QB Rating: 69.4; 100 passing TDs, 93 INTs, 16,998 yards; 49.5 percent completion rate; 884 rushing yards; 15 rushing TDs; 17 fourth-quarter comebacks; 21 game-winning drives.
8. Vince Young: All He Does Is Win, Win, Win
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He has one of the most technique-challenged throwing motions in the game, but his arm is above average and he has a tremendous winning record in games he’s started. Vince was selected third overall in the 2006 NFL draft.
Mentored by Steve “Air” McNair, Young was named NFL Offensive Rookie of the Year. “VY” was selected to the Pro Bowl in his inaugural pro season and again in the 2009-10 season.
All he does is win, and when that is the case, then statistics aren’t as important.
QB Rating: 86.6; 34 passing TDs; 41 INT; 4,848 yards passing; 58.1 percent completion rate; 1,297 rushing yards; 12 rushing TDs; 7 fourth-quarter comebacks; 11 game-winning drives.
7. Michael Vick: QB Speed Kills Defenses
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The rifle-armed and rocket-speedy Vick left Virginia Tech University after his redshirt sophomore season, and he became the first African-American quarterback to be selected first overall in the 2001 NFL draft by the Atlanta Falcons.
Vick and his Falcons teammate, Warrick Dunn, became the first quarterback and running back combination to each go over 1,000 rushing yards in a single season.
In terms of quarterback career rushing yards, Michael Vick ranks third behind only Steve Young and legendary passer and scrambler Randall Cunningham.
Scrambling for his freedom in August 2007, Vick pleaded guilty to federal felony charges of dogfighting, and he subsequently served 21 months in prison and two months in home confinement.
With the loss of his NFL money and his product endorsement deals, Vick filed for Chapter 11 bankruptcy in July 2008.
Head coach Andy Reid named Vick the starter in Week 2 of the 2010-11 season, and Vick was mentioned by ESPN’s Tom Jackson as the leading candidate for NFL MVP.
QB Rating: 76.8; 75 passing TDs; 52 INTs; 12,050 yards passing; 54.0 percent completion rate; 4,094 rushing yards; 23 rushing TDs; 6 fourth-quarter comebacks; 8 game-winning drives.
6. Jeff Blake: Shake and Blake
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After finishing seventh in the Heisman Trophy voting in 1991, he made his reputation by throwing fly pattern TDs to Darnay Scott and to Carl Pickens during the 1990s with the Cincinnati Bungles “error” (not era).
In 1995, Blake set the Pro Bowl record for longest TD pass (92 yards to Yancy Thigpen). “Shake and Blake’s” best season was in 1995, when he passed for over 3,800 yards, 28 TDs, 17 interceptions, and a QB rating of 82.1.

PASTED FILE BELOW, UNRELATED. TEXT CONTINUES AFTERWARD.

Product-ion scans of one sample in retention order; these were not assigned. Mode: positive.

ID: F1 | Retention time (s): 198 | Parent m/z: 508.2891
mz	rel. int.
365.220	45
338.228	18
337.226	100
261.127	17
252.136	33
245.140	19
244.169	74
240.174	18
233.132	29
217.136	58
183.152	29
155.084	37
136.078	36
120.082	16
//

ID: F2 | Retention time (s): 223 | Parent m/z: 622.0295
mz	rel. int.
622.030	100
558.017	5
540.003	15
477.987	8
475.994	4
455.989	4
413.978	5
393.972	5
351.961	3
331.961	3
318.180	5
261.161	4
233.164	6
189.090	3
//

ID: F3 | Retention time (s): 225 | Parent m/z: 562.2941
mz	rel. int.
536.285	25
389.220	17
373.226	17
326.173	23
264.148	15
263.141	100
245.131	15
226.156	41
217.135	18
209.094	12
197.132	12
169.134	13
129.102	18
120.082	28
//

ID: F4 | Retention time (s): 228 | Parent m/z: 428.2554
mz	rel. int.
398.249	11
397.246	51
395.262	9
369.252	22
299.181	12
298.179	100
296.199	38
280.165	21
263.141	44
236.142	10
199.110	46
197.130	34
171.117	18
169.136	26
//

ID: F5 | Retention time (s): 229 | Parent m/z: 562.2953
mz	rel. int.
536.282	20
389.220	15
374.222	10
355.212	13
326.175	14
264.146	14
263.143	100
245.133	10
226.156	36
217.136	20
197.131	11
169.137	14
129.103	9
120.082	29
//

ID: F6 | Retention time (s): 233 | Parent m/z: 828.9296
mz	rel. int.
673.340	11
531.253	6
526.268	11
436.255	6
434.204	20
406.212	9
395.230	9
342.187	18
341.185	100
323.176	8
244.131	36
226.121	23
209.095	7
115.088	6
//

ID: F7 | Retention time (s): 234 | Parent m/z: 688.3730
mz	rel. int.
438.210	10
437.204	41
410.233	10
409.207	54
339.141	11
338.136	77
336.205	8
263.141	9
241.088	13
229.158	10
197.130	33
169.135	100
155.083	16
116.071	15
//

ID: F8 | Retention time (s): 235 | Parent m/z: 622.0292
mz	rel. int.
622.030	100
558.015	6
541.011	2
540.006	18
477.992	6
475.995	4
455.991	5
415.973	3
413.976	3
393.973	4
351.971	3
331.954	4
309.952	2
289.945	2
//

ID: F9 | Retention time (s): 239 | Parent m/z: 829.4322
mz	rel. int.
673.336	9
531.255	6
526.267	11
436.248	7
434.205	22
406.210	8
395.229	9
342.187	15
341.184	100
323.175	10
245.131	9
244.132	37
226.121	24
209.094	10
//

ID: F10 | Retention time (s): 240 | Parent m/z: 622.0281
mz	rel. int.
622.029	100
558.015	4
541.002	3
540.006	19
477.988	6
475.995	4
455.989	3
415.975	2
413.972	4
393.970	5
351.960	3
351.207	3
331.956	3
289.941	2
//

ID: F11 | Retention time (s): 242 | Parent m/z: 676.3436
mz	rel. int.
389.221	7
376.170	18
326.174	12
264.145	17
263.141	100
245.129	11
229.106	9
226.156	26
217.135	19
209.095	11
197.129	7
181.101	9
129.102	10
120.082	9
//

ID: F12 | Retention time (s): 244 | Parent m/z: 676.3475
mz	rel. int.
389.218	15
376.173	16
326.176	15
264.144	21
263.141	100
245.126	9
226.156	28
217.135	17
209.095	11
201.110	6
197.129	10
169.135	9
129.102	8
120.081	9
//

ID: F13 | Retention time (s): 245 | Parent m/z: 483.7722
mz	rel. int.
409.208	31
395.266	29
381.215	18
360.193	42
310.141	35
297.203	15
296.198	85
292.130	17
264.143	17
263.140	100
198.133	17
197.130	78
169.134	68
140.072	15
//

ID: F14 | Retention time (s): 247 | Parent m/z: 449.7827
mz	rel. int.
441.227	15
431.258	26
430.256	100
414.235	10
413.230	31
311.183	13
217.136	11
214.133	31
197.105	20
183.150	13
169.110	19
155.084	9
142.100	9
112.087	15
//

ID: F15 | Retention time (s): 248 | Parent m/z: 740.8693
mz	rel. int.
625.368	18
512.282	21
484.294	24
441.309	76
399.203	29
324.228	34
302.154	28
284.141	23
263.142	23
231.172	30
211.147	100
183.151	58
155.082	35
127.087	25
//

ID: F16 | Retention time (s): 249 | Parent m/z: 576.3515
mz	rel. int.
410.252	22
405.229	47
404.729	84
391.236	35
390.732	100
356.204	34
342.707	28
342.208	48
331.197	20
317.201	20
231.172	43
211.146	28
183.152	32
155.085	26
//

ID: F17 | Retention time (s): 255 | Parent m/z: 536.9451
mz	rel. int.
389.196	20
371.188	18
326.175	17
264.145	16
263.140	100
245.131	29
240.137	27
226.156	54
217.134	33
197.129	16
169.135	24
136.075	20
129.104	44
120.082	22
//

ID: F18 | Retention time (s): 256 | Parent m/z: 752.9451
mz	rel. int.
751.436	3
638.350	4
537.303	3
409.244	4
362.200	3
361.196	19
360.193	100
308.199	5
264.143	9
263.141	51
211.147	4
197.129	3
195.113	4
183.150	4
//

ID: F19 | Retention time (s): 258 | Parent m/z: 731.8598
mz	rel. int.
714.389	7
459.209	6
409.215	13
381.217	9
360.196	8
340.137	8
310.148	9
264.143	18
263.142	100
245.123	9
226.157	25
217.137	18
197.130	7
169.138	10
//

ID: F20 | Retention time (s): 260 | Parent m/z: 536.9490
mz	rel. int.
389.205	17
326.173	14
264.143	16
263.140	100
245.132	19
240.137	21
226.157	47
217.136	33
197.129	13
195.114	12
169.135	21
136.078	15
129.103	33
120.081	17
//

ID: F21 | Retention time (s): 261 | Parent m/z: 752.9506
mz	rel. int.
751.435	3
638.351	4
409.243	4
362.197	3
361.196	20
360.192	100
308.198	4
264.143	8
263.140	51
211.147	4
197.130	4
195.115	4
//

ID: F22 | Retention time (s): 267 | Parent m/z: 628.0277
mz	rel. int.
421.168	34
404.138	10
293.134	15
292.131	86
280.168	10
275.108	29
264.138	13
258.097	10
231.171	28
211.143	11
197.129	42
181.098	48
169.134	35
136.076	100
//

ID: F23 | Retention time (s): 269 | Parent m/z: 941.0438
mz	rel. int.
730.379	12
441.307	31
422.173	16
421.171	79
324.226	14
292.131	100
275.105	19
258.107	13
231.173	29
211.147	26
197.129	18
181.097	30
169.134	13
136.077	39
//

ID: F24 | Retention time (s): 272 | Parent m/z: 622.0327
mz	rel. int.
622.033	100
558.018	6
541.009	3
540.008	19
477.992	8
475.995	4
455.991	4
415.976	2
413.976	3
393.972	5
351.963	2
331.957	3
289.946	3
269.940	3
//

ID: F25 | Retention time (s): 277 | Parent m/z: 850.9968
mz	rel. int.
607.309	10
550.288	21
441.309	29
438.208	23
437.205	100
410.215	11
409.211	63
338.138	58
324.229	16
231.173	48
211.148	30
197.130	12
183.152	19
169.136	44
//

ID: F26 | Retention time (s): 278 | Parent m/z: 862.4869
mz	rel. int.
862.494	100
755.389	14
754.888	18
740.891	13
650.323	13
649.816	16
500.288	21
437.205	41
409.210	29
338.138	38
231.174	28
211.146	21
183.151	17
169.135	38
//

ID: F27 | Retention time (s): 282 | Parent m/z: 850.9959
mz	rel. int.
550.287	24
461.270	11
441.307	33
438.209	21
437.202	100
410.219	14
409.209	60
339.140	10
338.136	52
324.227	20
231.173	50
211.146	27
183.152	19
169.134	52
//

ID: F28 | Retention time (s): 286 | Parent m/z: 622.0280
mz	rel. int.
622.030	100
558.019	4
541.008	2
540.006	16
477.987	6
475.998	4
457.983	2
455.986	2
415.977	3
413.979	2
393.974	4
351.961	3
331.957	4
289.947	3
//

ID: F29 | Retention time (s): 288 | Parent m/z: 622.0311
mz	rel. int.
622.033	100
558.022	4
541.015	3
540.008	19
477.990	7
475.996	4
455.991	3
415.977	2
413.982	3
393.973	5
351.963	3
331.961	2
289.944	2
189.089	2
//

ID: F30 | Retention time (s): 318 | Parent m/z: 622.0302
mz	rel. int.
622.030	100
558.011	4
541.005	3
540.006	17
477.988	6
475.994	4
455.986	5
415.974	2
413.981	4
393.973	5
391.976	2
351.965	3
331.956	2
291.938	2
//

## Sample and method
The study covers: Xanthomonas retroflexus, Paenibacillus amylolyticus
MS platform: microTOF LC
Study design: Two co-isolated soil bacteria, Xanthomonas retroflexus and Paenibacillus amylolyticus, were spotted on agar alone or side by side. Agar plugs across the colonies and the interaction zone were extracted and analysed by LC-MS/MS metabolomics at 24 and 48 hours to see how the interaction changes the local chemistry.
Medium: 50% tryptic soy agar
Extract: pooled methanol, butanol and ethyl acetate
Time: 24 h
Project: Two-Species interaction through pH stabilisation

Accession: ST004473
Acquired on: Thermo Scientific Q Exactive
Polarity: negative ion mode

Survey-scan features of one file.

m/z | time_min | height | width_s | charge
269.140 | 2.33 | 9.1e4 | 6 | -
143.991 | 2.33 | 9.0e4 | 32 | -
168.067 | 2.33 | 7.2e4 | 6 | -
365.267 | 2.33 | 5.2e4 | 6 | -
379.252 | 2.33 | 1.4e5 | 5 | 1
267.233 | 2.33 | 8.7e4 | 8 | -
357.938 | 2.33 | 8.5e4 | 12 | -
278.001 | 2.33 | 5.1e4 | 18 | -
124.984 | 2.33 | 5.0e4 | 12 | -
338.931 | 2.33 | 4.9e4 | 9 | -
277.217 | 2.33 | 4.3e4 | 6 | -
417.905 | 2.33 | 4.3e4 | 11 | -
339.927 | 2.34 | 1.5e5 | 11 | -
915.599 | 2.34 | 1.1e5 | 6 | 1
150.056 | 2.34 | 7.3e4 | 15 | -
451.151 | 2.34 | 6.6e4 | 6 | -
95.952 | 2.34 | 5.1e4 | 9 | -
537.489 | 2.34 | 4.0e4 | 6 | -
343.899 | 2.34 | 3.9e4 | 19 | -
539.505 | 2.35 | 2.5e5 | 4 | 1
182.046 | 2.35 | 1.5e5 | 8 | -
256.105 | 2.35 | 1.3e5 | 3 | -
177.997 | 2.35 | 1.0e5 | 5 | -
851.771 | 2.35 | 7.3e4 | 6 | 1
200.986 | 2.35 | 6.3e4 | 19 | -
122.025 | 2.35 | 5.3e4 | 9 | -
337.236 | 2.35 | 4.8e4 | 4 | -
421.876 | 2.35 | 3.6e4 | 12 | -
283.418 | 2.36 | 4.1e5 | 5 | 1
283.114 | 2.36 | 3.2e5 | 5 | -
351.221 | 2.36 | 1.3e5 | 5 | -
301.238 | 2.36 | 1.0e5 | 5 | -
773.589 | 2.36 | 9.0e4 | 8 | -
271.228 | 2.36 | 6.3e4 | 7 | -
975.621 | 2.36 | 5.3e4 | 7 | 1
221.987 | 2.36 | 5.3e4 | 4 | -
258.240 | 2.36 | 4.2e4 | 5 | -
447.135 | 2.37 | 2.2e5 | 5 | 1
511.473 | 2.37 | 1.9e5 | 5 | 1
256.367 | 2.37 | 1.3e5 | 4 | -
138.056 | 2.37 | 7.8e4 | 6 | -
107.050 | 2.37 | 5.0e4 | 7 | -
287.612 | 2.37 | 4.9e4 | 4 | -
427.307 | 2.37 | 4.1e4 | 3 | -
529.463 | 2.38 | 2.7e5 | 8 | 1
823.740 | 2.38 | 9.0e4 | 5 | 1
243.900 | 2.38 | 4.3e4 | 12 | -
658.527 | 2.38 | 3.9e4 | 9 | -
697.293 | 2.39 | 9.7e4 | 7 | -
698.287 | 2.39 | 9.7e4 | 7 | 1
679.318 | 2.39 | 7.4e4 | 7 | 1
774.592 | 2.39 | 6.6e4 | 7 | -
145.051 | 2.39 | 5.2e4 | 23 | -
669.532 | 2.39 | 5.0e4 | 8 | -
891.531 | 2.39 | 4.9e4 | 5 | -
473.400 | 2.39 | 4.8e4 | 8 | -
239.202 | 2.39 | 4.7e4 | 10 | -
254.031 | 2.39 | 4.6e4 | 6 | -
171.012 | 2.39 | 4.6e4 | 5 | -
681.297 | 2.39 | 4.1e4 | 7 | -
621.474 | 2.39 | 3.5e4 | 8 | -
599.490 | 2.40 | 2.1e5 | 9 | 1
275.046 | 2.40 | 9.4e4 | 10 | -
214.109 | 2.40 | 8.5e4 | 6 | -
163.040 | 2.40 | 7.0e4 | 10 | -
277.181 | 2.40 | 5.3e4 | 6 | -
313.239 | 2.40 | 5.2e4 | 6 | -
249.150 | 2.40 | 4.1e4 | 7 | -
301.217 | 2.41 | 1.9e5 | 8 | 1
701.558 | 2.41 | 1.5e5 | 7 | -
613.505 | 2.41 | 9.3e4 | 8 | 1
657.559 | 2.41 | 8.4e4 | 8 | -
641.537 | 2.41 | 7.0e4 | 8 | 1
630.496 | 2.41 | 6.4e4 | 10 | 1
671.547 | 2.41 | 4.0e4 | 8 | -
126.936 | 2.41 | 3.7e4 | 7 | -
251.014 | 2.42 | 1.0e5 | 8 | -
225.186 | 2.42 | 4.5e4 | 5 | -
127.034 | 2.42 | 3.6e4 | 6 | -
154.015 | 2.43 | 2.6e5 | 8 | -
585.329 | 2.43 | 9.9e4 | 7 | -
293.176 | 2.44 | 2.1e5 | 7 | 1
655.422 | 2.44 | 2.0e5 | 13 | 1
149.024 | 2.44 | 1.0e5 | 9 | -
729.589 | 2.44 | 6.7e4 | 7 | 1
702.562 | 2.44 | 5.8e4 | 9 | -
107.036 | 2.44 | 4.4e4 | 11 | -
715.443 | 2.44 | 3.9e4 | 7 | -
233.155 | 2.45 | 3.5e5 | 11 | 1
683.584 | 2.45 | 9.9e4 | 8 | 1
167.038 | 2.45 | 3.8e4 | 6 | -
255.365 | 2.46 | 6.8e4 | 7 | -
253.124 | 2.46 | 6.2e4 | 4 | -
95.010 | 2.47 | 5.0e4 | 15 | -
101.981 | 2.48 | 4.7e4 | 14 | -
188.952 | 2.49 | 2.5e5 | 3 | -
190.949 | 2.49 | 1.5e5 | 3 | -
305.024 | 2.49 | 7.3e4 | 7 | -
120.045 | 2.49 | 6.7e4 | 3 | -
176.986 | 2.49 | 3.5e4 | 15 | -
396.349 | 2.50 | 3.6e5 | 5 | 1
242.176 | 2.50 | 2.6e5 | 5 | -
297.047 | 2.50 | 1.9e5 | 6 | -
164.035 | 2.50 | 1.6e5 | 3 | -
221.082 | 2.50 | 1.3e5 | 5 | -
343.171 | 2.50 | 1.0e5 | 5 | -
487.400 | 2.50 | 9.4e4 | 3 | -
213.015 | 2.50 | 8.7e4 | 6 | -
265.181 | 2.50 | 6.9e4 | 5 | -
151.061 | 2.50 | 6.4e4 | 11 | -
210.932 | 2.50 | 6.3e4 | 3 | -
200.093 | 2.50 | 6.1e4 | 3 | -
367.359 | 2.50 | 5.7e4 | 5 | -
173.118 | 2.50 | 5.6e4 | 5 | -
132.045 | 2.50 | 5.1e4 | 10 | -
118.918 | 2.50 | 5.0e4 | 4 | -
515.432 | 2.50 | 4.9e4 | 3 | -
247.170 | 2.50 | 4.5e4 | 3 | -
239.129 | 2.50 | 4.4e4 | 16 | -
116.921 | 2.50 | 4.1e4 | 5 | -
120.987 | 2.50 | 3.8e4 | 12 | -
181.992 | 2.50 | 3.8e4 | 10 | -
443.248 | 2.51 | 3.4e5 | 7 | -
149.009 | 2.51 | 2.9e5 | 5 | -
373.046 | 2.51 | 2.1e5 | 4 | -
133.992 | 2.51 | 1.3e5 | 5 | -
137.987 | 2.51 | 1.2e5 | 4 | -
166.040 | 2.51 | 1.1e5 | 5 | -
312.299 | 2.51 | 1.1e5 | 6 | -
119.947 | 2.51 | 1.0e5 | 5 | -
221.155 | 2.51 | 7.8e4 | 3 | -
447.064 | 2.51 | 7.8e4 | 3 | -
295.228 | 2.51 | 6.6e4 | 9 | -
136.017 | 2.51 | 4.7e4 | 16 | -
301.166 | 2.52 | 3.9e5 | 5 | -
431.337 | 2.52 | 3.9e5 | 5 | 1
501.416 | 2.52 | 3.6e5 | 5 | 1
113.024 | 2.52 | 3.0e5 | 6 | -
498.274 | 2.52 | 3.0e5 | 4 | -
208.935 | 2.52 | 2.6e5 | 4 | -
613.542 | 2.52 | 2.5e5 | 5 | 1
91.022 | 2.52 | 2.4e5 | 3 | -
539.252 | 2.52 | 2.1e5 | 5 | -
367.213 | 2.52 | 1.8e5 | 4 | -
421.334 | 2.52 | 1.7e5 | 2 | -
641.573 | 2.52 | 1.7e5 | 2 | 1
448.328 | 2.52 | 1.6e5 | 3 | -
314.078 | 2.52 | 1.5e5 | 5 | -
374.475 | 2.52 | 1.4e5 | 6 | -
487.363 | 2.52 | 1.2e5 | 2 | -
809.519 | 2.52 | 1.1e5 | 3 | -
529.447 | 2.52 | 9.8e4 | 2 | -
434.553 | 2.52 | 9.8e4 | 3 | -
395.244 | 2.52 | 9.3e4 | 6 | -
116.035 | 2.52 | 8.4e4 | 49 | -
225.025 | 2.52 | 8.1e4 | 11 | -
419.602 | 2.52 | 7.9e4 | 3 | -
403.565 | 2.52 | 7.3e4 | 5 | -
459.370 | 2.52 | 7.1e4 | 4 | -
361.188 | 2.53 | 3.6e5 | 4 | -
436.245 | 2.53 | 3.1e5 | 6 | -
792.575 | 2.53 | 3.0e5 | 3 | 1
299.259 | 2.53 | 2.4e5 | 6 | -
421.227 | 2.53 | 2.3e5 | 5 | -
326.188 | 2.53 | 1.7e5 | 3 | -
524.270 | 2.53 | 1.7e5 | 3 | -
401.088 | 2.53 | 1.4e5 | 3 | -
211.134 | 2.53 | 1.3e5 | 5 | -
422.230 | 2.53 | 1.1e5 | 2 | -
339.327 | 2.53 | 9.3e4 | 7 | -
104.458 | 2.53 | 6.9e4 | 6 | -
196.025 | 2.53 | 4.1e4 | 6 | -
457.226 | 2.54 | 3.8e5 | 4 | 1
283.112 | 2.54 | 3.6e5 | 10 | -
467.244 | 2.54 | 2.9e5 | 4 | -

QB Rating: 78.0; 134 passing TDs; 99 INT; 21,711 yards passing; 56.4 percent completion rate; 2,027 rushing yards; 14 rushing TDs; 1 fourth-quarter comeback; two game-winning drives.
5. Daunte Culpepper: He Negotiated His Own Contract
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Drafted 11th overall in the 1999 NFL draft behind Tim Couch (first overall), Donovan McNabb (second oerall), and Akili Smith (third overall), Culpepper went on to outshine Couch and Smith by becoming a three-time Pro Bowl selection with the Minnesota Vikings.
Known for being the rare NFL player who served as his own agent, he had a monster year in 2004, breaking Dan Marino’s NFL record by racking up 5,123 total yards.
His career was derailed by a catastrophic knee injury in 2005, from which he came back, but he resumed his career as a shell of himself.
QB Rating: 87.7; 149 passing TDs; 106 INT; 24,153 yards passing; 63.0 percent completion rate; 2,652 rushing yards; 34 rushing TDs; 11 fourth-quarter comebacks; 17 game-winning drives.
4. Randall Cunningham: Who Could Scramble Like Rocket-Armed Randall?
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The Philadelphia Eagles drafted Randall after his junior year at UNLV in 1985, and he ended up spending ten proficient years with Philly.
Cunningham retired in 1995, but he returned to play for the Minnesota Vikings, the Dallas Cowboys, and the Baltimore Ravens before retiring for good in 2002.
He and Donovan McNabb are two of only four Eagles QBs to pass for over 3,000 yards in consecutive seasons.
The younger brother of Patriots RB, Sam “Bam” Cunningham, Randall was a four-time Pro Bowler, and a one-time first-team All Pro.